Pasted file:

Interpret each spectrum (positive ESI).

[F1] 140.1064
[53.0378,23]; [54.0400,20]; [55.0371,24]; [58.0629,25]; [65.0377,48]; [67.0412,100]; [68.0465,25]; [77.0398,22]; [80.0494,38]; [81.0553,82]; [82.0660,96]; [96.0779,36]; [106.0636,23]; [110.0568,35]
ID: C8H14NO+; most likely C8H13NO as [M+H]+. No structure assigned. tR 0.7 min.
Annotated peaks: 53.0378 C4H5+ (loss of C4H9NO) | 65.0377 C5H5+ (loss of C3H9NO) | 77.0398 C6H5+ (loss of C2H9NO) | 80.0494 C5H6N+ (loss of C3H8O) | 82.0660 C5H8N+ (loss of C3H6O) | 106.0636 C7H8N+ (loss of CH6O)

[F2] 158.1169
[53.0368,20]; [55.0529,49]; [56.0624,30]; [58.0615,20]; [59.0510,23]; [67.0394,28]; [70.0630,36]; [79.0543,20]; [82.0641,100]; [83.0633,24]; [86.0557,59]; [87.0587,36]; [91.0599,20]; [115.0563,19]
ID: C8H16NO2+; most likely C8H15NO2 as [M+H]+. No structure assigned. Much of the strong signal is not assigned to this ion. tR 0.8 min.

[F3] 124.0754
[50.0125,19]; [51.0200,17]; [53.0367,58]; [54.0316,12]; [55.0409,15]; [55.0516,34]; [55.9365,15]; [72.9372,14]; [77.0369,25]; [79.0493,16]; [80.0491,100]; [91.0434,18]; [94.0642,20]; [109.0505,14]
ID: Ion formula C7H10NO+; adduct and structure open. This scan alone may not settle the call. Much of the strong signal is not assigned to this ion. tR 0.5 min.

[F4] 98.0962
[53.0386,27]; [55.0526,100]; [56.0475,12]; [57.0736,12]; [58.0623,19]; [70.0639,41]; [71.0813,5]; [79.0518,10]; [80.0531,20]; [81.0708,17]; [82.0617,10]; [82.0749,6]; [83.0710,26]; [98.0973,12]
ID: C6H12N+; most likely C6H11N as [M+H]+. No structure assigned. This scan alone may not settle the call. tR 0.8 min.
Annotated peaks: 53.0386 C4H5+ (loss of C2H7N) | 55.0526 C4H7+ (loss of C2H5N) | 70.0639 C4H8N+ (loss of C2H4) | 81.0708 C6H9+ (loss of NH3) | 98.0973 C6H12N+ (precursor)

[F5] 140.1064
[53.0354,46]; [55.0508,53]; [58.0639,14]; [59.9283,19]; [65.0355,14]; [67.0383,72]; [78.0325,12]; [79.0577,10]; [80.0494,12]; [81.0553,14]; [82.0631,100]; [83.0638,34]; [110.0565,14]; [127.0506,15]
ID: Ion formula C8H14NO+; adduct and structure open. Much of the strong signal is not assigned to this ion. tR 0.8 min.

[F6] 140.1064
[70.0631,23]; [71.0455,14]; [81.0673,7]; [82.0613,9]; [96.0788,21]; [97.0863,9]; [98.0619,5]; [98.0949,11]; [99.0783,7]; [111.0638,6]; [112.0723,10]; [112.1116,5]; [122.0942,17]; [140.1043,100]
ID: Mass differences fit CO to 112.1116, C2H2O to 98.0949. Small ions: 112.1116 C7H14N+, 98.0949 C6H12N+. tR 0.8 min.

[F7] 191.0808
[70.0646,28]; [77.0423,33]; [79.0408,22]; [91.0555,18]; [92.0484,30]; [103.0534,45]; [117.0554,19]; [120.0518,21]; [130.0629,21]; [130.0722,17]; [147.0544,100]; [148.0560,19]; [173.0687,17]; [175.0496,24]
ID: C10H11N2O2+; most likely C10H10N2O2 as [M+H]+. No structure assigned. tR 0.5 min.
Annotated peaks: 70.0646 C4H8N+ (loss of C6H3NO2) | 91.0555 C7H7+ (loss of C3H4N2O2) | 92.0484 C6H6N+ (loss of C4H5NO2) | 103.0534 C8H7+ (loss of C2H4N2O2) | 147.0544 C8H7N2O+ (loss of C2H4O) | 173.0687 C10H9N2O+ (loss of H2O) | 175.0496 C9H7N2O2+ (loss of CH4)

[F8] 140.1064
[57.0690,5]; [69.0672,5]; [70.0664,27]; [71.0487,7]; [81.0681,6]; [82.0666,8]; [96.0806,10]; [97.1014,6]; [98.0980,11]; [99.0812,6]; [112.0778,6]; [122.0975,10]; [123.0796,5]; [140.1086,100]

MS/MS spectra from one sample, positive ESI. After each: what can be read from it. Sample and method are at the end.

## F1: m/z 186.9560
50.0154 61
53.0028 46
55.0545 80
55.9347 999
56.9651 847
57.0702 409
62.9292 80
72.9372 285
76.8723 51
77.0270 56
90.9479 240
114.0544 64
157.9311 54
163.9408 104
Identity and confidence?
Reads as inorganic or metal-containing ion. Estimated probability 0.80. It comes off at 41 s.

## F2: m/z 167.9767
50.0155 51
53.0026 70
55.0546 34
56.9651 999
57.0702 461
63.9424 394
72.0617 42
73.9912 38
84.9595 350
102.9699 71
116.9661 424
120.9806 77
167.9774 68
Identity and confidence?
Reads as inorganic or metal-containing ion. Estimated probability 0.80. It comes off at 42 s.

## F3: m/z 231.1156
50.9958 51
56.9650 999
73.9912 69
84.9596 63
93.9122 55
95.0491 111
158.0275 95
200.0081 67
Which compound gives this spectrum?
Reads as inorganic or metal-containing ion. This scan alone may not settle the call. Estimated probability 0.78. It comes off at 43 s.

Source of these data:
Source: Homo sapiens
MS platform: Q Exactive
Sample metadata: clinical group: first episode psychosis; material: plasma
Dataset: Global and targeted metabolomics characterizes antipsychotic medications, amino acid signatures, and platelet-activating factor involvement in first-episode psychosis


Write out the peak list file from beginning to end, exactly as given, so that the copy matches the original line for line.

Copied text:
Interpret each spectrum (positive ESI).

[F1] 140.1064
[53.0378,23]; [54.0400,20]; [55.0371,24]; [58.0629,25]; [65.0377,48]; [67.0412,100]; [68.0465,25]; [77.0398,22]; [80.0494,38]; [81.0553,82]; [82.0660,96]; [96.0779,36]; [106.0636,23]; [110.0568,35]
ID: C8H14NO+; most likely C8H13NO as [M+H]+. No structure assigned. tR 0.7 min.
Annotated peaks: 53.0378 C4H5+ (loss of C4H9NO) | 65.0377 C5H5+ (loss of C3H9NO) | 77.0398 C6H5+ (loss of C2H9NO) | 80.0494 C5H6N+ (loss of C3H8O) | 82.0660 C5H8N+ (loss of C3H6O) | 106.0636 C7H8N+ (loss of CH6O)

[F2] 158.1169
[53.0368,20]; [55.0529,49]; [56.0624,30]; [58.0615,20]; [59.0510,23]; [67.0394,28]; [70.0630,36]; [79.0543,20]; [82.0641,100]; [83.0633,24]; [86.0557,59]; [87.0587,36]; [91.0599,20]; [115.0563,19]
ID: C8H16NO2+; most likely C8H15NO2 as [M+H]+. No structure assigned. Much of the strong signal is not assigned to this ion. tR 0.8 min.

[F3] 124.0754
[50.0125,19]; [51.0200,17]; [53.0367,58]; [54.0316,12]; [55.0409,15]; [55.0516,34]; [55.9365,15]; [72.9372,14]; [77.0369,25]; [79.0493,16]; [80.0491,100]; [91.0434,18]; [94.0642,20]; [109.0505,14]
ID: Ion formula C7H10NO+; adduct and structure open. This scan alone may not settle the call. Much of the strong signal is not assigned to this ion. tR 0.5 min.

[F4] 98.0962
[53.0386,27]; [55.0526,100]; [56.0475,12]; [57.0736,12]; [58.0623,19]; [70.0639,41]; [71.0813,5]; [79.0518,10]; [80.0531,20]; [81.0708,17]; [82.0617,10]; [82.0749,6]; [83.0710,26]; [98.0973,12]
ID: C6H12N+; most likely C6H11N as [M+H]+. No structure assigned. This scan alone may not settle the call. tR 0.8 min.
Annotated peaks: 53.0386 C4H5+ (loss of C2H7N) | 55.0526 C4H7+ (loss of C2H5N) | 70.0639 C4H8N+ (loss of C2H4) | 81.0708 C6H9+ (loss of NH3) | 98.0973 C6H12N+ (precursor)

[F5] 140.1064
[53.0354,46]; [55.0508,53]; [58.0639,14]; [59.9283,19]; [65.0355,14]; [67.0383,72]; [78.0325,12]; [79.0577,10]; [80.0494,12]; [81.0553,14]; [82.0631,100]; [83.0638,34]; [110.0565,14]; [127.0506,15]
ID: Ion formula C8H14NO+; adduct and structure open. Much of the strong signal is not assigned to this ion. tR 0.8 min.

[F6] 140.1064
[70.0631,23]; [71.0455,14]; [81.0673,7]; [82.0613,9]; [96.0788,21]; [97.0863,9]; [98.0619,5]; [98.0949,11]; [99.0783,7]; [111.0638,6]; [112.0723,10]; [112.1116,5]; [122.0942,17]; [140.1043,100]
ID: Mass differences fit CO to 112.1116, C2H2O to 98.0949. Small ions: 112.1116 C7H14N+, 98.0949 C6H12N+. tR 0.8 min.

[F7] 191.0808
[70.0646,28]; [77.0423,33]; [79.0408,22]; [91.0555,18]; [92.0484,30]; [103.0534,45]; [117.0554,19]; [120.0518,21]; [130.0629,21]; [130.0722,17]; [147.0544,100]; [148.0560,19]; [173.0687,17]; [175.0496,24]
ID: C10H11N2O2+; most likely C10H10N2O2 as [M+H]+. No structure assigned. tR 0.5 min.
Annotated peaks: 70.0646 C4H8N+ (loss of C6H3NO2) | 91.0555 C7H7+ (loss of C3H4N2O2) | 92.0484 C6H6N+ (loss of C4H5NO2) | 103.0534 C8H7+ (loss of C2H4N2O2) | 147.0544 C8H7N2O+ (loss of C2H4O) | 173.0687 C10H9N2O+ (loss of H2O) | 175.0496 C9H7N2O2+ (loss of CH4)

[F8] 140.1064
[57.0690,5]; [69.0672,5]; [70.0664,27]; [71.0487,7]; [81.0681,6]; [82.0666,8]; [96.0806,10]; [97.1014,6]; [98.0980,11]; [99.0812,6]; [112.0778,6]; [122.0975,10]; [123.0796,5]; [140.1086,100]

MS/MS spectra from one sample, positive ESI. After each: what can be read from it. Sample and method are at the end.

## F1: m/z 186.9560
50.0154 61
53.0028 46
55.0545 80
55.9347 999
56.9651 847
57.0702 409
62.9292 80
72.9372 285
76.8723 51
77.0270 56
90.9479 240
114.0544 64
157.9311 54
163.9408 104
Identity and confidence?
Reads as inorganic or metal-containing ion. Estimated probability 0.80. It comes off at 41 s.

## F2: m/z 167.9767
50.0155 51
53.0026 70
55.0546 34
56.9651 999
57.0702 461
63.9424 394
72.0617 42
73.9912 38
84.9595 350
102.9699 71
116.9661 424
120.9806 77
167.9774 68
Identity and confidence?
Reads as inorganic or metal-containing ion. Estimated probability 0.80. It comes off at 42 s.

## F3: m/z 231.1156
50.9958 51
56.9650 999
73.9912 69
84.9596 63
93.9122 55
95.0491 111
158.0275 95
200.0081 67
Which compound gives this spectrum?
Reads as inorganic or metal-containing ion. This scan alone may not settle the call. Estimated probability 0.78. It comes off at 43 s.

Source of these data:
Source: Homo sapiens
MS platform: Q Exactive
Sample metadata: clinical group: first episode psychosis; material: plasma
Dataset: Global and targeted metabolomics characterizes antipsychotic medications, amino acid signatures, and platelet-activating factor involvement in first-episode psychosis